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Subject: [Fwd: Carnegie Mellon Disaster Mgt Workshop in the News 3/26/2010]

HI Folks,

Just wanted to pass along the little bit of press the event last Friday 
at Carnegie Mellon University Silicon Valley managed to score. I don't 
want to downplay it too much, though we certainly need more all around, 
but at least it is something in the face of the incessant babbling of 
the daily news.

However, the truly hopeful aspect of Friday's event was the fact that it 
grew so rapidly from a planned 40 attendees to over a hundred, and the 
keynote was given by Matthew Bettenhausen, Secretary of the  California 
Emergency Management Agency (CalEMA), the consolidation of the former 
State of California Office of Emergency Services (Cal OES) and the 
California Dept. of Homeland Security (Cal DHS), and Senator Diane 
Feinstein's office attended, too. After previously gathering support 
from Google, this event also saw Cisco and Intel attend, with Cisco 
showing off its mobile Network Emergency Response Vehicle (NERV). I had 
been angling to get NASA's Nebula Cloud capability and its mobile 
command center involved, but Cisco's small fleet of NERVs look like a 
better bet.

Regardless, there was a kind of energy I hadn't seen since before the 
web exploded. Too bad all the grad students were from India, SE Asia and 
South America, with a couple of exceptions. However, the quality of 
thinking about how to apply IT is what matters, and that was excellent.


-------- Original Message --------
Subject: 	Fwd: Carnegie Mellon in the News -- CyBlog -- 3/26/2010
Date: 	Tue, 30 Mar 2010 01:29:38 -0400
From: 	ibcomm@aol.com
To: 	rexb@starbourne.com, debmacp@gmail.com, michellearaymond@gmail.com, 
bobsmithttl@gmail.com, laurent.liscia@oasis-open.org, 
jim_wollbrinck@sjwater.com, Kenneth.Dueker@CityofPaloAlto.org, 
xirias@ebmud.com, esulliva@ebmud.com, jeet@twiki.net, peter@twiki.net, 


David C.

-----Original Message-----
From: Wendy Fong <wendy.fong@west.cmu.edu>
To: Bob Dolci <bdolci@mail.arc.nasa.gov>; PATRICK LANTHIER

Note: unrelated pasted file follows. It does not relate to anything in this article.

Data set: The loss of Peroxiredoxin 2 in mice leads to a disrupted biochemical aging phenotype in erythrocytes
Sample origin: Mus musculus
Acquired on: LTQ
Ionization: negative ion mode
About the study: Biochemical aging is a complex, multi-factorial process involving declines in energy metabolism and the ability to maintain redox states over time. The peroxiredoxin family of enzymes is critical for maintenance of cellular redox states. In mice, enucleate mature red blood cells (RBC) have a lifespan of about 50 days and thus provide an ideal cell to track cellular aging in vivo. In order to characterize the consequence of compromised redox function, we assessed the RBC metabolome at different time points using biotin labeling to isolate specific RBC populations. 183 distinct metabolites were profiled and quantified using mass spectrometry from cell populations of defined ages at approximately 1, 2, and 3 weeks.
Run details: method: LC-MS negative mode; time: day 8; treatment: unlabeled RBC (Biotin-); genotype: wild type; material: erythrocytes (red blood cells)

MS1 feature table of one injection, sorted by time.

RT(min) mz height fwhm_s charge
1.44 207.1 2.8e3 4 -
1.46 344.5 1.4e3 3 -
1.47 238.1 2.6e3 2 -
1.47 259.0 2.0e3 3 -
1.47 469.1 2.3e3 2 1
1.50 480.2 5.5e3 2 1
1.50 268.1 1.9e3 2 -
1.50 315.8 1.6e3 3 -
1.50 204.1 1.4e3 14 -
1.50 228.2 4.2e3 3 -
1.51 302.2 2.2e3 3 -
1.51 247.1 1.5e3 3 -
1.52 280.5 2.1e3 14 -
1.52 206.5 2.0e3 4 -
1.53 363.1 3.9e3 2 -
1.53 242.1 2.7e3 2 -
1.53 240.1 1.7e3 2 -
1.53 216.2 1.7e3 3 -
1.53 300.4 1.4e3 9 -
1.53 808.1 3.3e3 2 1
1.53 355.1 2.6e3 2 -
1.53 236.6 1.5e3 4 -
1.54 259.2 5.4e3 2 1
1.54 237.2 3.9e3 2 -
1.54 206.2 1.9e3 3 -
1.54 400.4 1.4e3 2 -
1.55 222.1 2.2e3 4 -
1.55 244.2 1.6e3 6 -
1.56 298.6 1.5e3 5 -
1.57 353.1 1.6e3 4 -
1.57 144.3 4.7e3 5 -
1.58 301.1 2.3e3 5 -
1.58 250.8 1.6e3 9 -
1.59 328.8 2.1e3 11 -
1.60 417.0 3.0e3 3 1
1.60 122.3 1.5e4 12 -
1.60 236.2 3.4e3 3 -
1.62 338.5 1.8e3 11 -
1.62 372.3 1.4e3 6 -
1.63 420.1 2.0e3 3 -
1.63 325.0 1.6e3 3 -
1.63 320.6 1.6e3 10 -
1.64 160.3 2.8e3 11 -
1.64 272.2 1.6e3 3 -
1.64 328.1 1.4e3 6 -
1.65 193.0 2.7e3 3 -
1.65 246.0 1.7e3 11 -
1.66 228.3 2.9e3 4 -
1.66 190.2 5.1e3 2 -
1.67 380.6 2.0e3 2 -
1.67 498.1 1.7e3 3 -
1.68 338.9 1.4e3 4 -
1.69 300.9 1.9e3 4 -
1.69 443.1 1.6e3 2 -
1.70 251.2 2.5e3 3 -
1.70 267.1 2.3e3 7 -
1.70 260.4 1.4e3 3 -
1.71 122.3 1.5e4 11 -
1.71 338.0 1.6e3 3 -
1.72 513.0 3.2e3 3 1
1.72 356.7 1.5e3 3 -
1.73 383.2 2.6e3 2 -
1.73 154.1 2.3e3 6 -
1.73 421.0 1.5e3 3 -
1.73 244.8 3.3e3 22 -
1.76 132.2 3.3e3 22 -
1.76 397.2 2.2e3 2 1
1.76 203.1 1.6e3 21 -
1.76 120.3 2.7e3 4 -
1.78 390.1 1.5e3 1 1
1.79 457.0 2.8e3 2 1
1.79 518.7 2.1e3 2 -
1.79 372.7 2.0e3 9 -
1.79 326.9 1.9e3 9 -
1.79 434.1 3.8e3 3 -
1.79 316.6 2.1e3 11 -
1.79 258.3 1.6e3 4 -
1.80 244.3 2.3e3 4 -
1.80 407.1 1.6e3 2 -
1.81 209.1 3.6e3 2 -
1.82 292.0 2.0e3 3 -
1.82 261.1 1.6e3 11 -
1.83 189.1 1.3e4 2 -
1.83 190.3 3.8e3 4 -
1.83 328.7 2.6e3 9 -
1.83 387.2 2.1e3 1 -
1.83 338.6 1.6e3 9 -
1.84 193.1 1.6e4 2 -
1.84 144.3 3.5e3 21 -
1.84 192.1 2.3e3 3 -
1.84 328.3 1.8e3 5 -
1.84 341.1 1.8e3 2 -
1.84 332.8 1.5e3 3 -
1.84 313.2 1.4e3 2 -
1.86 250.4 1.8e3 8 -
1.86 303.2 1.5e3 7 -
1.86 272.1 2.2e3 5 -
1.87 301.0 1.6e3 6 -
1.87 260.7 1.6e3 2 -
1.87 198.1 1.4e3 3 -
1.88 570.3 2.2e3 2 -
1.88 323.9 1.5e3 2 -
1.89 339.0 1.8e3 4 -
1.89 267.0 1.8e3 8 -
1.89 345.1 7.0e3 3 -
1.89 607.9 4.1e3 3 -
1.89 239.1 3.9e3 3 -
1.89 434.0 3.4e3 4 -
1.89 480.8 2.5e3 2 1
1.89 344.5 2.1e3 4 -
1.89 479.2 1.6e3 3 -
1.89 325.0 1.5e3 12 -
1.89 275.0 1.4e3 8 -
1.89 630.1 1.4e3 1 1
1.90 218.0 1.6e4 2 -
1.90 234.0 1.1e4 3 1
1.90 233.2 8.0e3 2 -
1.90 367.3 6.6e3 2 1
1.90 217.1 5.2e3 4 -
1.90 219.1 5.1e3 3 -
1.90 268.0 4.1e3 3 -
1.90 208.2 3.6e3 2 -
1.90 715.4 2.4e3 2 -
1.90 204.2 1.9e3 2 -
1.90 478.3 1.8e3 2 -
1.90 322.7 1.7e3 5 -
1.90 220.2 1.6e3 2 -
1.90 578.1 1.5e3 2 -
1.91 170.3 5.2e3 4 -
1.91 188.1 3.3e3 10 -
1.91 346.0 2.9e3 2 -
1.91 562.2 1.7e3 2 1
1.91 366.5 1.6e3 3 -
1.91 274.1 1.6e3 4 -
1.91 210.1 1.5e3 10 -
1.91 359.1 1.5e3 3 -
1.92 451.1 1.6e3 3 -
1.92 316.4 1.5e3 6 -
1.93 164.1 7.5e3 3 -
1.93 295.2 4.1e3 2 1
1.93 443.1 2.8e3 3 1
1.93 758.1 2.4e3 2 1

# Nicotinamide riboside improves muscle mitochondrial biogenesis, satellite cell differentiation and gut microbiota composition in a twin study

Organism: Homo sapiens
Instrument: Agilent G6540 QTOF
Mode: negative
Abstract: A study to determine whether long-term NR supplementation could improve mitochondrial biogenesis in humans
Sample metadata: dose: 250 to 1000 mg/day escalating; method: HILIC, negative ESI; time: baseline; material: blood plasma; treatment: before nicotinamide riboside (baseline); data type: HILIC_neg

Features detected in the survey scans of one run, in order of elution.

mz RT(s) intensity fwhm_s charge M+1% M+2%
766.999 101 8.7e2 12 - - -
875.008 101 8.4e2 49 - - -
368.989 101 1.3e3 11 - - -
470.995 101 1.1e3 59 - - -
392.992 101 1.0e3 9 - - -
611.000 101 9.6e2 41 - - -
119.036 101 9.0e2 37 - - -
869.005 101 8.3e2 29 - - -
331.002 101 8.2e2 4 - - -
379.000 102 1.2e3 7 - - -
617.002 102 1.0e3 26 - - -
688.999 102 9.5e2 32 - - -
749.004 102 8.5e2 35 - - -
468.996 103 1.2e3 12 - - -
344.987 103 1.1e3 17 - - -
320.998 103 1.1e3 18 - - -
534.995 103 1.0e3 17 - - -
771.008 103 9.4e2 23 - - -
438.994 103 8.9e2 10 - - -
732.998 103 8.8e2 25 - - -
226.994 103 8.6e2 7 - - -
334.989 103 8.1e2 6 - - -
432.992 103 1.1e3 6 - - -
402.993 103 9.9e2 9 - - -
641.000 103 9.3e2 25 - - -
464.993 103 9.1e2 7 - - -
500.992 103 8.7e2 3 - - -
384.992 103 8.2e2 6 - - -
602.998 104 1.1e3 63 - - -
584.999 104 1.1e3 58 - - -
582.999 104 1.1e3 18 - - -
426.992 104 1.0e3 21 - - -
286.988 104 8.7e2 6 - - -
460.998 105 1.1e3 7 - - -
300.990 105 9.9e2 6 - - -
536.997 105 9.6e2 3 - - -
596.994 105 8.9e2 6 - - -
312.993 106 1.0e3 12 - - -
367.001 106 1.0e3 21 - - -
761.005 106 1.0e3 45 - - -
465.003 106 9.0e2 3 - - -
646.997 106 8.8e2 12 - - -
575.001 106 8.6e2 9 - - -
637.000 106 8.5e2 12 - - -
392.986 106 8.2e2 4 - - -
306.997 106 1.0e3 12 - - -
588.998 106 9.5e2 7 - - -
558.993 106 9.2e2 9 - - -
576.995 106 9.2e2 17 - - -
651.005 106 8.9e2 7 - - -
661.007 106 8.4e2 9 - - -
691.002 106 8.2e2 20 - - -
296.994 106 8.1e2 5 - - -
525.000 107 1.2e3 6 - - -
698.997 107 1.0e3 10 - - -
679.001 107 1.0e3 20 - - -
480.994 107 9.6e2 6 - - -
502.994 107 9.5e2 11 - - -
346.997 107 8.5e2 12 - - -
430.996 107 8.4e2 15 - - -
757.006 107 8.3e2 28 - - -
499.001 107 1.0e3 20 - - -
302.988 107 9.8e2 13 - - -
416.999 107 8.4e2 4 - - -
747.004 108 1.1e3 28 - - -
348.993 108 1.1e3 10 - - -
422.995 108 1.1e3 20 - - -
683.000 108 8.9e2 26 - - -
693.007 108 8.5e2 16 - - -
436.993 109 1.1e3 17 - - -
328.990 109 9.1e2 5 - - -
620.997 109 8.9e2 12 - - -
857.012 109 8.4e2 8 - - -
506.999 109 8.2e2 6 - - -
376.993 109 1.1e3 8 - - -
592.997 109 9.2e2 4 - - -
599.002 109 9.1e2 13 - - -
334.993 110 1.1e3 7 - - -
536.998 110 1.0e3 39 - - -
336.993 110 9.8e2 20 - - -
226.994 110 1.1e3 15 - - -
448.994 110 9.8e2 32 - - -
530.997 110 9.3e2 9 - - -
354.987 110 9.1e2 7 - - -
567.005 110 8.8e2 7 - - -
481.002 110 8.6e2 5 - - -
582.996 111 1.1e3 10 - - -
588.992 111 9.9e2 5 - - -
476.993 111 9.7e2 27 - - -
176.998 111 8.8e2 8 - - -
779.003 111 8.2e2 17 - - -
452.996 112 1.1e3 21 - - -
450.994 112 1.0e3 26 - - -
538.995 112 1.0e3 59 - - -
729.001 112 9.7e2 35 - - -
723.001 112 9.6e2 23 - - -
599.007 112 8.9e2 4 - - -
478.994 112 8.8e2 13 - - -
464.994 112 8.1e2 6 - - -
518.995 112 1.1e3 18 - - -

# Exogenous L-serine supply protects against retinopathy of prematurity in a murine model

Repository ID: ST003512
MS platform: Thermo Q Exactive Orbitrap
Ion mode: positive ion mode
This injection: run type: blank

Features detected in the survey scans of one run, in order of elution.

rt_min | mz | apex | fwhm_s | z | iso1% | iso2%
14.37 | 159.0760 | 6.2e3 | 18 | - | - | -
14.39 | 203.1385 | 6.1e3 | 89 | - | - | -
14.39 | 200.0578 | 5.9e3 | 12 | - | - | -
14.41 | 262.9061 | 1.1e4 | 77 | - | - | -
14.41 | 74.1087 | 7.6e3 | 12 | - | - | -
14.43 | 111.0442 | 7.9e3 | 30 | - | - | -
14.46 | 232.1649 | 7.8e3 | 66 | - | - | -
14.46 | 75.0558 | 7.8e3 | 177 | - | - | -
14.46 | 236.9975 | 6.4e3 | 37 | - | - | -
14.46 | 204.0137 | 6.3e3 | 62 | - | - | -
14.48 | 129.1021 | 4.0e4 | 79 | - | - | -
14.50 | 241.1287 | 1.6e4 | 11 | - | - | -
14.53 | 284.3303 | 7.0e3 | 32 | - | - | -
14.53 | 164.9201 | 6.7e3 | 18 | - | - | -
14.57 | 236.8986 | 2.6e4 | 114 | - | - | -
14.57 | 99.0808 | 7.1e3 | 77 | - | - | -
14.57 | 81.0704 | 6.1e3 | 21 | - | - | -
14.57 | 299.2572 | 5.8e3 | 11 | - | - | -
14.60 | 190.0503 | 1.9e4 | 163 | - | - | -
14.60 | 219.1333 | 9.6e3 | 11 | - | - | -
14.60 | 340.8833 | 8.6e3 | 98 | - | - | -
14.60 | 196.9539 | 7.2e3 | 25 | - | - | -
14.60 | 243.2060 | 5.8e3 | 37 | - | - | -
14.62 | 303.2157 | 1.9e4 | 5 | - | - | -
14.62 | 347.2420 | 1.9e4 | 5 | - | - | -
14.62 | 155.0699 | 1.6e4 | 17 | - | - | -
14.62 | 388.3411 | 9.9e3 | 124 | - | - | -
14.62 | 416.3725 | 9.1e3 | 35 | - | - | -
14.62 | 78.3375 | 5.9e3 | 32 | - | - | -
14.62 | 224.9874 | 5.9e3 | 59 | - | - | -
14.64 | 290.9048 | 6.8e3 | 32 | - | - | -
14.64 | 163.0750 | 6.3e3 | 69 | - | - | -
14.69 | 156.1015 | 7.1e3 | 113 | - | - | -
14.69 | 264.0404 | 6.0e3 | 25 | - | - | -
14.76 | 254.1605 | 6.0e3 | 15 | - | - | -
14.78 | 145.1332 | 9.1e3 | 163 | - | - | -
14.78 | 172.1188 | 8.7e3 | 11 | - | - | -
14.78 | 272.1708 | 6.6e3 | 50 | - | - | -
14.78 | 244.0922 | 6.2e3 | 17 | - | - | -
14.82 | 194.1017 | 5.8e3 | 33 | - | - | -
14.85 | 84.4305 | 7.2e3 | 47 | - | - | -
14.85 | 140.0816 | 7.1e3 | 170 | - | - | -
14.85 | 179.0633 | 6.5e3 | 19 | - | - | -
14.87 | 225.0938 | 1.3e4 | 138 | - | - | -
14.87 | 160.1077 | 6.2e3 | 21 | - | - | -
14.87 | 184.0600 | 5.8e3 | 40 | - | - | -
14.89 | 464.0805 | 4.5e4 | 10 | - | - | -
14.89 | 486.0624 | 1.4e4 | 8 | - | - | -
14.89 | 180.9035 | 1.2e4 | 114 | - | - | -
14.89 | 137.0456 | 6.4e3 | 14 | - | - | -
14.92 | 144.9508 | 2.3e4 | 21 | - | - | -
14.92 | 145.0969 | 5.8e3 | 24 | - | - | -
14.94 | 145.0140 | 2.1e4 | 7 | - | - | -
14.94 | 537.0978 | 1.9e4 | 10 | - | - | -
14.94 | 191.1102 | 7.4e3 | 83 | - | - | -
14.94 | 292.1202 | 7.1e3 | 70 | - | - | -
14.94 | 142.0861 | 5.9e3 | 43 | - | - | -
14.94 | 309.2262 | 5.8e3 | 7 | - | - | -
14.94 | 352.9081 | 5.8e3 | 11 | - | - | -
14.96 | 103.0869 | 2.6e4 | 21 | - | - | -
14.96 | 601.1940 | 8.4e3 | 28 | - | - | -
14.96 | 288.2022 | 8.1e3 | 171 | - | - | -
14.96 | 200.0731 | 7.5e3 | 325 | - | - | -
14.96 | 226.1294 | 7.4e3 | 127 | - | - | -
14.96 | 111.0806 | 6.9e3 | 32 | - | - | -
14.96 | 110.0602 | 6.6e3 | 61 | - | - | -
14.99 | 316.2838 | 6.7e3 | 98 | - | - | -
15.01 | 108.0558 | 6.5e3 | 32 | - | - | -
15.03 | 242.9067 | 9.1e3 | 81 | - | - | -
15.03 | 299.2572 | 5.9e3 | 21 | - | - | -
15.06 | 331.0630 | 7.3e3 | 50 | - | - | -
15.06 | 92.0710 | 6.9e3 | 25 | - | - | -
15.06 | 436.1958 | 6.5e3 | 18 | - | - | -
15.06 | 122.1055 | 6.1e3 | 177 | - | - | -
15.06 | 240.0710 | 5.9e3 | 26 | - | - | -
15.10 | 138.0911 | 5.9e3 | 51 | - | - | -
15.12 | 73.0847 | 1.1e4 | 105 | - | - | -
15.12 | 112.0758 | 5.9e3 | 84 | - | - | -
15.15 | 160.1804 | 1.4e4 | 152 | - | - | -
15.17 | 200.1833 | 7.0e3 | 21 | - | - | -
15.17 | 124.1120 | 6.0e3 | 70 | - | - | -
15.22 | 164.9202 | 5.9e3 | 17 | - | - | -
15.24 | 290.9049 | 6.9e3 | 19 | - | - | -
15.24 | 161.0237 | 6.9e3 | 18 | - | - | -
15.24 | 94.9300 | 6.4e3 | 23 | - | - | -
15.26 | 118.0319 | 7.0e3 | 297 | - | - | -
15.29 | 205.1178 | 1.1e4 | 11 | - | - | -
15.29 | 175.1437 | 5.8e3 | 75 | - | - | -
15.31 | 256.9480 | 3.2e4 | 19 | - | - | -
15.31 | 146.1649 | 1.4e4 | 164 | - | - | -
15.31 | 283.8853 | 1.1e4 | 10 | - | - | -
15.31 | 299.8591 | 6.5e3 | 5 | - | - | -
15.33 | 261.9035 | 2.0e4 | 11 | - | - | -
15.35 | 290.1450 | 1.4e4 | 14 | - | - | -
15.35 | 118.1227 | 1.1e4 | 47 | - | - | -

<patlan@pacbell.net>; David Coggeshall <ibcomm@aol.com>; 
<steve.r.ray@sv.cmu.edu> <steve.r.ray@sv.cmu.edu>; Brown Charles 
Cc: Richard G Power <richardpower@cmu.edu>
Sent: Mon, Mar 29, 2010 9:54 pm
Subject: Fwd: Carnegie Mellon in the News -- CyBlog -- 3/26/2010

Thanks to Richard Power for his article about our workshop!   .. Wendy

---------- Forwarded message ----------
From: *TECHMarketNews* <news@techmarket.com <mailto:news@techmarket.com>>
Date: Mon, Mar 29, 2010 at 5:21 PM
Subject: Carnegie Mellon in the News -- CyBlog -- 3/26/2010
To: Jeannie Stamberger <jeannie.stamberger@gmail.com 
<mailto:jeannie.stamberger@gmail.com>>, Martin Griss 
<martin.griss@sv.cmu.edu <mailto:martin.griss@sv.cmu.edu>>, Nichole 
Dwyer <nichole.dwyer@sv.cmu.edu <mailto:nichole.dwyer@sv.cmu.edu>>, 
Sylvia Leong <sylvia.leong@sv.cmu.edu <mailto:sylvia.leong@sv.cmu.edu>>, 
Wendy Fong <wendy.fong@sv.cmu.edu <mailto:wendy.fong@sv.cmu.edu>>
Cc: Amy Louie <alouie@techmarket.com <mailto:alouie@techmarket.com>>, 
Cara Porchia <cara.porchia@gmail.com <mailto:cara.porchia@gmail.com>>, 
Dottie O'Rourke <dorourke@techmarket.com 
<mailto:dorourke@techmarket.com>>, Irene Chun <ichun@techmarket.com 
<mailto:ichun@techmarket.com>>, Steve Wright 
<steve.wright@techmarket.com <mailto:steve.wright@techmarket.com>>, 
Susan D'Elia <susan.delia@techmarket.com 

      Not a Moment to Soon ... Carnegie Mellon Silicon Valley Launches
      Disaster Management Initiative

Friday, March 26, 2010


Indian Ocean Earthquake and Tsunami (2004)